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What Are Stomata And Why Should You Care?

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The tiny holes can be found on the underside of the marijuana leaf (and just about every other plant.) They’re called “stomata” and they require a microscope or at least a magnifying glass to see.  As far as the second half of the question, you don’t care.

Think of stomata as the respiratory system of the plant.  They breathe in CO2 and breathe out oxygen. That’s exactly the reverse of what animal life does. The stomata use a vacuum system to suck in gasses and to expel them.  Different stimulation on the plant causes repositioning.  In fact, understanding how stomata work can help you grow the highest quality cannabis and achieve the best yields.

In this article we will cover:

How do stomata work
Stomata climate cycles
Managing CO2 in your plants
Blue light and stomata
The importance of moistur

How do stomata work

what are stomata cannabis

Stomata open and close regularly. They open to absorb CO2. They close to retain moisture. Marijuana grows while maintaining this balance. To be a successful grower, you need to stay on top of the balance. It’s not as crazy as walking a tightrope after nine or ten rips from a pop culture decorated Pyrex bong but it’s still a balancing act you need to think about.  Regulating the growing environment regulates the stomata and in doing so keeps the moisture where it should be and the absorption of CO2 where it should be as well.

Each individual stoma is comprised of a guard cell and an auxiliary cell. The guards open and close the hole. It’s accomplished by absorbing or releasing water so they either fill up or drain out like a water balloon, closing and open the hole by filling up the space or taking the filling away.  This whole process is called osmosis. Nutrients and minerals build up in their cells, which attracts water.  This is mostly potassium and sugars and this is why proper nutrition is critical for pot. The auxiliary cells accomplish the opposite, pulling potassium from the guard cells and then attracting water. When the plant is low on water, a hormone sends a signal to close the holes.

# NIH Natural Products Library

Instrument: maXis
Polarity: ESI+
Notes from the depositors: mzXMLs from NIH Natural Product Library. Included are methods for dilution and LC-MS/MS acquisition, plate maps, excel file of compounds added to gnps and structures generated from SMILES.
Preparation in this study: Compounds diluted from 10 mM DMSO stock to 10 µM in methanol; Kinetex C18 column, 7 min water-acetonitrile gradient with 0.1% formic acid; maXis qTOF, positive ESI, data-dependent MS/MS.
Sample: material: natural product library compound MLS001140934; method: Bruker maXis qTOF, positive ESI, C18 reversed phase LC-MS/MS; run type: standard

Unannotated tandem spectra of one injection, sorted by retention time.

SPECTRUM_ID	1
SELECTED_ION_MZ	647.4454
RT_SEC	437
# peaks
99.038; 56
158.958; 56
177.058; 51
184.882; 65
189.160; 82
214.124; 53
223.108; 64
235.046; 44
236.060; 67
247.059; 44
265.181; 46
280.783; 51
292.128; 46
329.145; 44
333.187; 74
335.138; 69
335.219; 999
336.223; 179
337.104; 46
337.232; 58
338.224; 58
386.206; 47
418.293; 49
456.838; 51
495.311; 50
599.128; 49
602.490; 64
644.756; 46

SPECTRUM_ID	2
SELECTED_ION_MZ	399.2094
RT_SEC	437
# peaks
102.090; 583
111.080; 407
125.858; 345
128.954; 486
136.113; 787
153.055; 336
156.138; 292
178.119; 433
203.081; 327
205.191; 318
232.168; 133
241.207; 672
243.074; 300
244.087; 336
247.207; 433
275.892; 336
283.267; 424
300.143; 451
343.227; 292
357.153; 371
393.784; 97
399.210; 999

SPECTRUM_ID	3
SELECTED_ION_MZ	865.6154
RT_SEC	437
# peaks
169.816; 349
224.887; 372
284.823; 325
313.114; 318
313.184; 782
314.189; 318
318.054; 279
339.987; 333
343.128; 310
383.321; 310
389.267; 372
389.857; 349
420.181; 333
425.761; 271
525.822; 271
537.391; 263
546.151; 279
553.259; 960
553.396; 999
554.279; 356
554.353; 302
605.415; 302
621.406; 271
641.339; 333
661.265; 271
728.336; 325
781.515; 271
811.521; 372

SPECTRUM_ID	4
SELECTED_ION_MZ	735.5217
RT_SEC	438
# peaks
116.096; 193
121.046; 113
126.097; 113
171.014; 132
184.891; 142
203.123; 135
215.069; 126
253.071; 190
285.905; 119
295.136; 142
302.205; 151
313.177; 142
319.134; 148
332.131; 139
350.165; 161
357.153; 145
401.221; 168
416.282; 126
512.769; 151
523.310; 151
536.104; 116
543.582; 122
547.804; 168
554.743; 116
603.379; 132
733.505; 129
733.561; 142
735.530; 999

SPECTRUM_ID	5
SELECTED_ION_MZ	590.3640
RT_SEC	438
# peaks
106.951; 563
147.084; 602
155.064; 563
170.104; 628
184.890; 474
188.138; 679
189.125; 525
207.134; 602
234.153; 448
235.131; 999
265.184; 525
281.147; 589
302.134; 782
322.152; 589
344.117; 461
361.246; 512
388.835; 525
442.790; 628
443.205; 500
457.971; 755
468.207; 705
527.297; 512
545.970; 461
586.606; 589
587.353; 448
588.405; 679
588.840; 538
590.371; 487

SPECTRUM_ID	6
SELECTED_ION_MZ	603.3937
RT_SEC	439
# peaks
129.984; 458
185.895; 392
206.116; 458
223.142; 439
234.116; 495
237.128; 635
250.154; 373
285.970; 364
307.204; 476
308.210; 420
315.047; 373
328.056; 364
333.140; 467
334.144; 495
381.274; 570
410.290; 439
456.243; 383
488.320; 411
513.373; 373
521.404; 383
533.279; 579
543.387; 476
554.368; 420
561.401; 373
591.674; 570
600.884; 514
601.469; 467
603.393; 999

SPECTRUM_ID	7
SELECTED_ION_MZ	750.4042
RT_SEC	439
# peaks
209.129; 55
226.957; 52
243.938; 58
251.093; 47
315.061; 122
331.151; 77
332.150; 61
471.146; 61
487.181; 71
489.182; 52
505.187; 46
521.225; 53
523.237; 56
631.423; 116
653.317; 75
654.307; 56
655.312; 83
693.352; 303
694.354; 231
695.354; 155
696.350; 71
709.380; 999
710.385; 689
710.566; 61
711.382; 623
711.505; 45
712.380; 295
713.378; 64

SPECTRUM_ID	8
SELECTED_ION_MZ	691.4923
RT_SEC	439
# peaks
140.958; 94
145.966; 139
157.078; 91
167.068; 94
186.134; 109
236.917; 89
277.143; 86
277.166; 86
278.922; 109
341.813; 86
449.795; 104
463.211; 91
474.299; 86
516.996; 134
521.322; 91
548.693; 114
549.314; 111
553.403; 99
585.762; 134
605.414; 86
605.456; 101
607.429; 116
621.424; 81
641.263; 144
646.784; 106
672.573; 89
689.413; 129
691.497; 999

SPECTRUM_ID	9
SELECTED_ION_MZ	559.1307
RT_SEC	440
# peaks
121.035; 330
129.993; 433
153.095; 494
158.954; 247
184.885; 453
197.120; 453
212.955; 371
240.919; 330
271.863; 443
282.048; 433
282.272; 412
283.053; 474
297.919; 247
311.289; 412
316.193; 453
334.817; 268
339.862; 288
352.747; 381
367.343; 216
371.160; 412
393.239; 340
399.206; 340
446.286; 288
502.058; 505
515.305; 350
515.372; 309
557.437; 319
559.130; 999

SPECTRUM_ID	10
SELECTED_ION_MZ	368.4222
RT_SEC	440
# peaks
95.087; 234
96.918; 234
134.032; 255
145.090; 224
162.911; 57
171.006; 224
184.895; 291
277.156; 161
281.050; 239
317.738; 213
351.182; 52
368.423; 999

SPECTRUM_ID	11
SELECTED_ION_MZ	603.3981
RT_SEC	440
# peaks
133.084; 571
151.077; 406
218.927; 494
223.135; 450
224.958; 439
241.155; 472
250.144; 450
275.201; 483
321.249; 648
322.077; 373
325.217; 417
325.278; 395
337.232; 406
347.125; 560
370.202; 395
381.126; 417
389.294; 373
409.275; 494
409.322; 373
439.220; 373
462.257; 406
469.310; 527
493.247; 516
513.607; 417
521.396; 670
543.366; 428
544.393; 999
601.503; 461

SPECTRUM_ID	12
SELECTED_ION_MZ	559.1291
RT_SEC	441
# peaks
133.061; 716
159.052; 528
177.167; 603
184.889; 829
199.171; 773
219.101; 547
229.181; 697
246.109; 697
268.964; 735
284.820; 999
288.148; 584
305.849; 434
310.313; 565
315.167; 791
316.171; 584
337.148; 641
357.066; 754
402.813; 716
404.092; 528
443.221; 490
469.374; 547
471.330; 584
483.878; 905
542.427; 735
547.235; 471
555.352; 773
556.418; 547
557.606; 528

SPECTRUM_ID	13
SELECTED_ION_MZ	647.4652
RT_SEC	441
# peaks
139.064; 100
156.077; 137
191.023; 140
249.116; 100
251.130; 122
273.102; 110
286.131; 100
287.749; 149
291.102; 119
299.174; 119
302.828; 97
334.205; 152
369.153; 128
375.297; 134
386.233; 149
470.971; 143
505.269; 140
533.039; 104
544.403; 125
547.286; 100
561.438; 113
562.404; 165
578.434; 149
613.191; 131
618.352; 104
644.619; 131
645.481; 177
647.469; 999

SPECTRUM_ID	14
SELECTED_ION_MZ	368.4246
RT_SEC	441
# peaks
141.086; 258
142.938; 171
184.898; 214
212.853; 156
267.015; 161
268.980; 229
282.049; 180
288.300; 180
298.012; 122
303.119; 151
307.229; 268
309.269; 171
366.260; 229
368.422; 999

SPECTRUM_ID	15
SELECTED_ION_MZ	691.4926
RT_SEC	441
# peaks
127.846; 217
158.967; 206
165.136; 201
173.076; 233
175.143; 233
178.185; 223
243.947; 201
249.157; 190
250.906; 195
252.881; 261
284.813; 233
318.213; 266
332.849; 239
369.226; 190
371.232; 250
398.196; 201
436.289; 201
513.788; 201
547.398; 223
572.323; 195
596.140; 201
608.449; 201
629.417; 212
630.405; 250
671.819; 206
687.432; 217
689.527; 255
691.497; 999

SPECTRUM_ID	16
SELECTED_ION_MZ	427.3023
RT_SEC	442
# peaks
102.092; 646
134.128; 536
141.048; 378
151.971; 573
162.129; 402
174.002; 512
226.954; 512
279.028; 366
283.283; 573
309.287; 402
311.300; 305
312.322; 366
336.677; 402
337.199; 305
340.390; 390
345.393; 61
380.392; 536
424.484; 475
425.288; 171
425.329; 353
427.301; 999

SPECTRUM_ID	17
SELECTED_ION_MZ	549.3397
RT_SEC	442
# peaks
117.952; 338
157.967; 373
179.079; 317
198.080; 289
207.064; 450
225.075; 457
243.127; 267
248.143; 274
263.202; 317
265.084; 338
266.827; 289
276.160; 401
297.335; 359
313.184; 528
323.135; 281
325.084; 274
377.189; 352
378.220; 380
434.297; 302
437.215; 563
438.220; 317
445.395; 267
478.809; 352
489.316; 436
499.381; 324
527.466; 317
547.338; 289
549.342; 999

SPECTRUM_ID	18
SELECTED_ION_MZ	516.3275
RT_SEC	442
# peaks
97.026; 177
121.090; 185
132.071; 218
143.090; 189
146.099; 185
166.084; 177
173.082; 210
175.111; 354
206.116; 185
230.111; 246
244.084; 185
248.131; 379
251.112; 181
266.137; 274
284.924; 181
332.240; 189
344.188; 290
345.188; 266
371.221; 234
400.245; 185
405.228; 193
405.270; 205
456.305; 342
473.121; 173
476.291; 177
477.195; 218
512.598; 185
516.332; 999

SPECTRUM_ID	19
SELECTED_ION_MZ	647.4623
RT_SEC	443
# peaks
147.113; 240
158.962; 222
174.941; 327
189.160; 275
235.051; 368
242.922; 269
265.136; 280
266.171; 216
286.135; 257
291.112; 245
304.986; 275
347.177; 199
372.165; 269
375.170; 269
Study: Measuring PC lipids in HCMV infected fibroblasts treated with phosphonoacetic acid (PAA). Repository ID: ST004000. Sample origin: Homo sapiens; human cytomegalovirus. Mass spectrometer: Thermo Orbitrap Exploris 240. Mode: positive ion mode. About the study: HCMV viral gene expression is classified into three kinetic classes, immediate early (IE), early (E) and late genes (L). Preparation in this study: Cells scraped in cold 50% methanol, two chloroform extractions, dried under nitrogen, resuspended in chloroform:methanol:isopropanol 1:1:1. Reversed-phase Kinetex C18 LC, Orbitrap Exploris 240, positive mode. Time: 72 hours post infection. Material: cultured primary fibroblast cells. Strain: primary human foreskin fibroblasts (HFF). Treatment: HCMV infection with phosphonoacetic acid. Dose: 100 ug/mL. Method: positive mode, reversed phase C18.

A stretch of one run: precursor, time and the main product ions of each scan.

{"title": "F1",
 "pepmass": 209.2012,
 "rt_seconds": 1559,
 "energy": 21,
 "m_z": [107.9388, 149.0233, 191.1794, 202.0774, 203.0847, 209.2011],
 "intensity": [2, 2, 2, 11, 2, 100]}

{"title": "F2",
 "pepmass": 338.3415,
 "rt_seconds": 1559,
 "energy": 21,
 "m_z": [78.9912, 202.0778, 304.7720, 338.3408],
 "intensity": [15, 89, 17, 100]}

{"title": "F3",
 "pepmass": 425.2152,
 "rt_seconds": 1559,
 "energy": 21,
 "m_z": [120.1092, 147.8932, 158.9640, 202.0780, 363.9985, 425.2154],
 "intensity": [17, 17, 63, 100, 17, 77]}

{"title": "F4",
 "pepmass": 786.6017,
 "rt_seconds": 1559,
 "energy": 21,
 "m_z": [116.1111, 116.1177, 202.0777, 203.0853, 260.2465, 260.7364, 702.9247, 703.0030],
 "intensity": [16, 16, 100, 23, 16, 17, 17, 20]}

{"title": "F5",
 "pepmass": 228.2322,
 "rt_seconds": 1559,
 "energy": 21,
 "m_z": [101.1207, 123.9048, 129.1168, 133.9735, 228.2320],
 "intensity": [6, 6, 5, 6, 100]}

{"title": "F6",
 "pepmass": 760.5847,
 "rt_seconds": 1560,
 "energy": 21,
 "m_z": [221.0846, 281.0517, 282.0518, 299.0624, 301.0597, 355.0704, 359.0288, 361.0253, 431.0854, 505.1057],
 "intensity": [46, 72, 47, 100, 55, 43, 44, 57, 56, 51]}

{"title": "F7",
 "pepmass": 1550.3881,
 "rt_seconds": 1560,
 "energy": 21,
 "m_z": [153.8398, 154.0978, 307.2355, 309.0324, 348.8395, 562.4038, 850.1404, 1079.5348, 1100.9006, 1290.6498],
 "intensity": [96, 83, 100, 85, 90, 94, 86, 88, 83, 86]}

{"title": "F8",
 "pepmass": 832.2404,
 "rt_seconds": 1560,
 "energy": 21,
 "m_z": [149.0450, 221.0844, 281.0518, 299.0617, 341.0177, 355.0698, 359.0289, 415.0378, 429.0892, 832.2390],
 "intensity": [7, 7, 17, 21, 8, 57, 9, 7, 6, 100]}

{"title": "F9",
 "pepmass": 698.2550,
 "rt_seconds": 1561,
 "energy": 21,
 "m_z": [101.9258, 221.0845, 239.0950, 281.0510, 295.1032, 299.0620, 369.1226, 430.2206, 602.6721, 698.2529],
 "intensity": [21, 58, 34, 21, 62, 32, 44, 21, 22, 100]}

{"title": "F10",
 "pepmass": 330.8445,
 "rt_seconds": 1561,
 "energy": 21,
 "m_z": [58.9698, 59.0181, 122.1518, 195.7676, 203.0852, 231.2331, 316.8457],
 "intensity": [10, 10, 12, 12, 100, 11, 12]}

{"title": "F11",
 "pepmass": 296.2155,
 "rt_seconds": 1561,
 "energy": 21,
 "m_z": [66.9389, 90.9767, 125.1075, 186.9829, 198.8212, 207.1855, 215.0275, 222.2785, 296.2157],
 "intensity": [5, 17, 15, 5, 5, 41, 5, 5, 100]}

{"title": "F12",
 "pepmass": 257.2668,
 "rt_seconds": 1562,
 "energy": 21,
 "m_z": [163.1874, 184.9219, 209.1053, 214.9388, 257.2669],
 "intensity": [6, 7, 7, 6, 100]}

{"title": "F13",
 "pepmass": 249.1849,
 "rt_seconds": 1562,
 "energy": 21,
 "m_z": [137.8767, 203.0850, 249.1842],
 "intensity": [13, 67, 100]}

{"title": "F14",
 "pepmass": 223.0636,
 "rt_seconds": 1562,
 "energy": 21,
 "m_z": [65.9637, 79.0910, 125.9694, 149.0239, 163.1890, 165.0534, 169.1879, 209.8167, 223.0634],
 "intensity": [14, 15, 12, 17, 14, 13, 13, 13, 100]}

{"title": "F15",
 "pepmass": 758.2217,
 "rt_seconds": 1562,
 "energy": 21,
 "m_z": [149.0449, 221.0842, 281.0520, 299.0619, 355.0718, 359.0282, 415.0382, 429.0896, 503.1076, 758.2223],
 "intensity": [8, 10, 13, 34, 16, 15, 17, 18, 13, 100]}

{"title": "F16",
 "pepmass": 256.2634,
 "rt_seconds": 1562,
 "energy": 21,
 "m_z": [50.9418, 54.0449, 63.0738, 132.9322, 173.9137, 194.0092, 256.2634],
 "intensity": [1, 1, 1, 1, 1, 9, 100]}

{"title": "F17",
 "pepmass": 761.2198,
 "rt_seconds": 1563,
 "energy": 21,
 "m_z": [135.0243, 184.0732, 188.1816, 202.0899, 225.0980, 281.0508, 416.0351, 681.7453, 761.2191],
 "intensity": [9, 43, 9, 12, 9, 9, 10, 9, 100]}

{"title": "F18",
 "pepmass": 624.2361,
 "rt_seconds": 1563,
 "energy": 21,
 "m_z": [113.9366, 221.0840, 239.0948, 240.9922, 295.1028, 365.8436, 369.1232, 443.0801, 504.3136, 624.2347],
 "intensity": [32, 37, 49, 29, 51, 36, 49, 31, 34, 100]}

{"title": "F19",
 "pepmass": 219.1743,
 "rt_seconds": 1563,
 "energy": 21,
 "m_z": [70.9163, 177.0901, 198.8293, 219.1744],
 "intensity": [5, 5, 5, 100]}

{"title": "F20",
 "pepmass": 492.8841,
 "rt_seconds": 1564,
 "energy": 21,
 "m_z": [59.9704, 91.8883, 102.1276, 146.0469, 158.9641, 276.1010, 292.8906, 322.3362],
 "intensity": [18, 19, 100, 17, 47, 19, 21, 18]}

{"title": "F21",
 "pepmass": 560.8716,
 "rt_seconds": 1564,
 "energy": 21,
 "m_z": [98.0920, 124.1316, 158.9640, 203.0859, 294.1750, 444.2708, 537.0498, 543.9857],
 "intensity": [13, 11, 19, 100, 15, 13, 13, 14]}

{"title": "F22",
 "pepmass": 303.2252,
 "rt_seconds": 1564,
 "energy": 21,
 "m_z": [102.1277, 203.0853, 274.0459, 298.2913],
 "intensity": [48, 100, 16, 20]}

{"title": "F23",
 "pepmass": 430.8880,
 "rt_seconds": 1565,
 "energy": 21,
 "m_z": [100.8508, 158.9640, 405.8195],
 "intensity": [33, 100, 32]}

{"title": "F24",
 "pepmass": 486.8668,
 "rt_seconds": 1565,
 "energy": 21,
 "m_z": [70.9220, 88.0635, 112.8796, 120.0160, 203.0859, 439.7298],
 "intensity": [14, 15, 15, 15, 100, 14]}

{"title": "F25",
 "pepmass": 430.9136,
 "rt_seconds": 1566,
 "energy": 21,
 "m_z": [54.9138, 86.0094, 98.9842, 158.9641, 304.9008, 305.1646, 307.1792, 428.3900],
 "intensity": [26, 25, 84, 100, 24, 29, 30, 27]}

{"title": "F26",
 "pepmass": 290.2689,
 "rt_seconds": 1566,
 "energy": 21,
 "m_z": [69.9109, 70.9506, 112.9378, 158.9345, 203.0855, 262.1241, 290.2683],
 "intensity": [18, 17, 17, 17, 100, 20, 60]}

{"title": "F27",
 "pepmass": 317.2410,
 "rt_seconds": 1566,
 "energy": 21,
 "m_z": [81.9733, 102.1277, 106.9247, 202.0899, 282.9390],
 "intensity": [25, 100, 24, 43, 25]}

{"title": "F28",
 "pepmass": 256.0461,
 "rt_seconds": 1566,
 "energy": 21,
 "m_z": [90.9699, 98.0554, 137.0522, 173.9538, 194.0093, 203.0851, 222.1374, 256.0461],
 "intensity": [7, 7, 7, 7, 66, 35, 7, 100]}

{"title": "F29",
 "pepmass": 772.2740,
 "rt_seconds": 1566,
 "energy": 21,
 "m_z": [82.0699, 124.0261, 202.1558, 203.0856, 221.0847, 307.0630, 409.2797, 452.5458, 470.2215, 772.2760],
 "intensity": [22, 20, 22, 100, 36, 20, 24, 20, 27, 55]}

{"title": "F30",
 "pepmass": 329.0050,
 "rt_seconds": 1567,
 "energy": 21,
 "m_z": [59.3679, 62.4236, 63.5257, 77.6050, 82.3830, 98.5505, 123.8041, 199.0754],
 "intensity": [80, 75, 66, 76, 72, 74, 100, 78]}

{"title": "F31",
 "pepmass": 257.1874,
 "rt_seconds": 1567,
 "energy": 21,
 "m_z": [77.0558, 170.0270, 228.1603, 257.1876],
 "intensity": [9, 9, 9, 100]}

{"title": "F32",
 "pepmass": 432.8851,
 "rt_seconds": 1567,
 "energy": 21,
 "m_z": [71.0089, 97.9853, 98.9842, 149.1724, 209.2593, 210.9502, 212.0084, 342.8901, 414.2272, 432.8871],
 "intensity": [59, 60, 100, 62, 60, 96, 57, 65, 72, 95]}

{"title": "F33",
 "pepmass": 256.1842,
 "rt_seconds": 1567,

One thing to remember is that the stomata are vulnerable just like a human.  If you walk into a room filled with tear gas and breathe it in, your body will be damaged.  Stomata absorb CO2 just like the plant needs but if the environment has bad gasses like carbon monoxide, which ends up getting absorbed as well.  If you want to know more about marijuana growing, make sure you download my free marijuana grow guide.

Stomata climate cycles

Stomata day and night cannabis

Ever thought plants sleep?  They sort of do.  Stomata has a cycle just like people.  They’re usually open during the day to pull in CO2 and they’re usually closed at night to retain moisture.  Managing the climate and the light your plants received thus becomes critical to success in growing.  The stomata operate the respiration of the plant in a complicated cycle affected by a great many factors.  Imagine drowning. That’s what it’s like for a plant if the stomata cycle gets screwed up.  In a best case scenario, the plant stops growing.  In a worst case scenario, the plant dies.